a) Investing a specific amount might substantially lower your taxes. For example, if you make 95,000 and put 20,000 pre-tax into investments, you’ll drop your tax bracket and pay a lower percentage of your pay check to the government.
b) Taking advantage of any available employer match is critical. If your employer-sponsored 401(k) usually has matching funds up to a certain percentage, budget to snag it. For example, if your employer will match the first 5% of your pay check contributions to your 401(k) plan, it’s wise to invest up to that amount to double your investment. It’s free money, and that’s hard to beat.
c) Sticking to your retirement plan is key. A detailed retirement plan should define a target amount to invest every month. For example, your plan might require you to invest 1500 a month in an IRA. If you’re not saving for retirement already, it’s not too late to start a retirement fund.
d) Your debt burden might be more pressing than depositing money in a retirement account. For example, let’s say your investment portfolio has an estimated return of 6%. However, you also have credit card debt with an APR of 25% and an auto loan with a 7% interest rate. These debts are accruing faster than your investments. Therefore, it’s a good idea to pay them off ASAP so you can invest efficiently.
4. Do I Need to Have a Financial Advisor?
If you feel in over your head when asking yourself financial questions, a financial advisor can help. Financial advisors create customized financial plans and investment strategies. While they usually are competent across most financial subjects, you can also get specialized financial advice.
Remember, financial advisors charge you for their services. Usually, you’ll pay a percentage of the assets managed (around 1% for a human advisor, while robot-advisors can be as cheap as 0.25%) or a flat fee. However, if you’re feeling lost trying to organize your finances, the price can be well worth it.
5. How Can I Improve My Financial Literacy?
From student loans to home ownership, the financial world has many complex aspects. If you are feeling as if you could use more insight in one or more areas, educate yourself. There are plenty of books, podcasts, and websites that share knowledge on a multitude of financial topics. It’s also likely that your financial institution has content on money topics.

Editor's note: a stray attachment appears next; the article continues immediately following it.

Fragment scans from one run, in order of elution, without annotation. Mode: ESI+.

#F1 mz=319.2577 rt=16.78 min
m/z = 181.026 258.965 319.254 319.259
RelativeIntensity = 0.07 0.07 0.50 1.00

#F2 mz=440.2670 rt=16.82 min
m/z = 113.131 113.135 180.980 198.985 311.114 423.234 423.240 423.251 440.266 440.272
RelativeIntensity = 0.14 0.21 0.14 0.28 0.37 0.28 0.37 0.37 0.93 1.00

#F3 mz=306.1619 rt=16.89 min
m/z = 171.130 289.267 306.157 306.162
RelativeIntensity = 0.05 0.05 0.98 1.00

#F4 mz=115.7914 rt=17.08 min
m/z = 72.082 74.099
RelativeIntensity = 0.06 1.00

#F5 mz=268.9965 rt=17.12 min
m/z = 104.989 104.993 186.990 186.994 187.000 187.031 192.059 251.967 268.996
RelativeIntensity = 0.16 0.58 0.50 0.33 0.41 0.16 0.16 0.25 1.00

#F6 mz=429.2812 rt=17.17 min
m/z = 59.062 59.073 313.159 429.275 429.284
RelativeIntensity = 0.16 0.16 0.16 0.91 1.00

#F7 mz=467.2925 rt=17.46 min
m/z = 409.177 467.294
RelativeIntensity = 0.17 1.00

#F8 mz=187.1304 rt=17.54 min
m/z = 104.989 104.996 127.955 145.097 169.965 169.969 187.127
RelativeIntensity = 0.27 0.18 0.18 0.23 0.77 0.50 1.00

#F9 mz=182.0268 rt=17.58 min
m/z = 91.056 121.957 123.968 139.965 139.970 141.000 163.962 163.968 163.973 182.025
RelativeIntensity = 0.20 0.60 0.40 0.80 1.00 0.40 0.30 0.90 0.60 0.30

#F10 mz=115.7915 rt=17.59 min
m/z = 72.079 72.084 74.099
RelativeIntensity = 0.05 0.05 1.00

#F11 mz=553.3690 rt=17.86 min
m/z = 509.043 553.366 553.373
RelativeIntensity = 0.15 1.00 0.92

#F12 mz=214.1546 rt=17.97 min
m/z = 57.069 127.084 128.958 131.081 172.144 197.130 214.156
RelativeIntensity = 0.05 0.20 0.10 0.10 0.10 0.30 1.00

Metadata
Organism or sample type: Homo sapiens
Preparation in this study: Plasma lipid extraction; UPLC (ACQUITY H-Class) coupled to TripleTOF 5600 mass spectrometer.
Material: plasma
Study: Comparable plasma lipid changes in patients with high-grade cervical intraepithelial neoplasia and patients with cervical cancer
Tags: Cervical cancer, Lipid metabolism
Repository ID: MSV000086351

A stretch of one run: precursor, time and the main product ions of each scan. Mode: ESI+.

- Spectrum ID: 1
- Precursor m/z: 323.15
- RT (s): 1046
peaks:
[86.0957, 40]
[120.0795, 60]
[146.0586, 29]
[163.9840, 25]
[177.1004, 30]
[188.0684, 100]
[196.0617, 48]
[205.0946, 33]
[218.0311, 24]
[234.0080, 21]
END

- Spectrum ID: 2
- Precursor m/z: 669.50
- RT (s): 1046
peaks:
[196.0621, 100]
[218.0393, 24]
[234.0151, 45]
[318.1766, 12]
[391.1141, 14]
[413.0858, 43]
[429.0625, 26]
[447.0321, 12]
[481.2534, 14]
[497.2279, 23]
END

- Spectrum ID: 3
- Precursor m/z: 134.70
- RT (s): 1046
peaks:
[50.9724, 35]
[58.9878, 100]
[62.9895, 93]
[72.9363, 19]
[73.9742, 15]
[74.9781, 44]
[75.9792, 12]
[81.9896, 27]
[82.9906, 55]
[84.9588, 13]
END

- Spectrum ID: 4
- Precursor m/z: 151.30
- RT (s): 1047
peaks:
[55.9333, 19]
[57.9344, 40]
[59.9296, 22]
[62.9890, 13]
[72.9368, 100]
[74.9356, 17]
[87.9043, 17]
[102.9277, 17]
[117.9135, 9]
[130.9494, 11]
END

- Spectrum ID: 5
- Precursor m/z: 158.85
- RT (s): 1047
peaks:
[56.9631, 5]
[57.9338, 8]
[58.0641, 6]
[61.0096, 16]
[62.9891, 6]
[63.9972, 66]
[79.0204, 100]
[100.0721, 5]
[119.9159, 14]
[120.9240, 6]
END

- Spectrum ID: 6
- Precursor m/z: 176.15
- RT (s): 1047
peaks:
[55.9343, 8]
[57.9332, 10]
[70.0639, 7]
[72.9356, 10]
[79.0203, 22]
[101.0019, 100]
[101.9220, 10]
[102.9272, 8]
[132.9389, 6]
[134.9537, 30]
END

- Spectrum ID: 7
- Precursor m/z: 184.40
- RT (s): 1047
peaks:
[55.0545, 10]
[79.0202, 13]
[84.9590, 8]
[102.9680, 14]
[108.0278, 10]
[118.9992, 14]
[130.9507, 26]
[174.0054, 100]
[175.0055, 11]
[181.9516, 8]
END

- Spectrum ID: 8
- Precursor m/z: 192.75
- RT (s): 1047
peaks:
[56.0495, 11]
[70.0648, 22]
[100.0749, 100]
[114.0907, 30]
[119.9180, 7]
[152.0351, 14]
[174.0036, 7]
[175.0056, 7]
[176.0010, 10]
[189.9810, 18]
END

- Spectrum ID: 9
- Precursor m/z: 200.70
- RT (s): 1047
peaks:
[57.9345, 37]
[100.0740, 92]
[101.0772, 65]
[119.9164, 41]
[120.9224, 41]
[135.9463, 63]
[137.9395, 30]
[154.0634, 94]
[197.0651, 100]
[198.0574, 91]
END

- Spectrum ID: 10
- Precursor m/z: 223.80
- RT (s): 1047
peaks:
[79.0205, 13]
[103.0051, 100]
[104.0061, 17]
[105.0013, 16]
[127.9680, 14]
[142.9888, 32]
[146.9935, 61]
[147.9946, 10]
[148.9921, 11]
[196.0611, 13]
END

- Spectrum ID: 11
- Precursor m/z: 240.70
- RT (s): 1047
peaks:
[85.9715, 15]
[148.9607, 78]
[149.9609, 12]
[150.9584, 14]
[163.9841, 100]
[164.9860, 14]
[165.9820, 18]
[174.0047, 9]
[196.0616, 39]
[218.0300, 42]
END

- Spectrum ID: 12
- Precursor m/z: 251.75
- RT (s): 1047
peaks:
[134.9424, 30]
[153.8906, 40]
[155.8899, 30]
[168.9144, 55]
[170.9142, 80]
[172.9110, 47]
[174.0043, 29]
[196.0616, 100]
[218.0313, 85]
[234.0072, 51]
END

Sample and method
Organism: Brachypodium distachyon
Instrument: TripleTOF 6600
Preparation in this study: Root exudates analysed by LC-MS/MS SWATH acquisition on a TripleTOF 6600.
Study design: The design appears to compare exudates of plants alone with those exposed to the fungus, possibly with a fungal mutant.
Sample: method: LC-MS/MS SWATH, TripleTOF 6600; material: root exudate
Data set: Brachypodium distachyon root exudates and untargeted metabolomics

6. What Are My Financial Values?
Asking yourself this question can help shed light on your money mind-set. Your financial values drive your decisions, whether you’re aware of them or not. For example, you might scrimp and save every penny but not pay any attention to investment opportunities. This value of preserving rather than growing your cash could be detrimental to your long-term financial health.
Or, you might buy luxury items as status symbols but be unable to afford a much-needed vacation. Writing down your financial values and asking yourself if you need to change any of them can help you evaluate your beliefs and direct your money to what matters most.
7. Am I Happy with My Job?
This question could help you understand your financial and/or emotional health. For example, your job might be financially stable but unfulfilling. In that case, you might need to weigh if it’s worth continuing in a job you don’t enjoy.
On the other hand, your job might not provide the income you need to reach your financial goals and retire comfortably. In this situation, you might consider whether you should ask for a raise or look for a better-paying job. Boosting your income might require going to school part-time to get a degree or evaluating the pros and cons of a part-time job.
Managing your money well is an important responsibility, and it’s one that requires frequent check-ins to ensure you’re accounting for life’s twists and turns. The path to building wealth can involve asking yourself questions annually, monthly, and weekly to assess how you’re doing. You can then make necessary adjustments from tweaking your budget to opening a retirement account that keep you oriented toward your goal.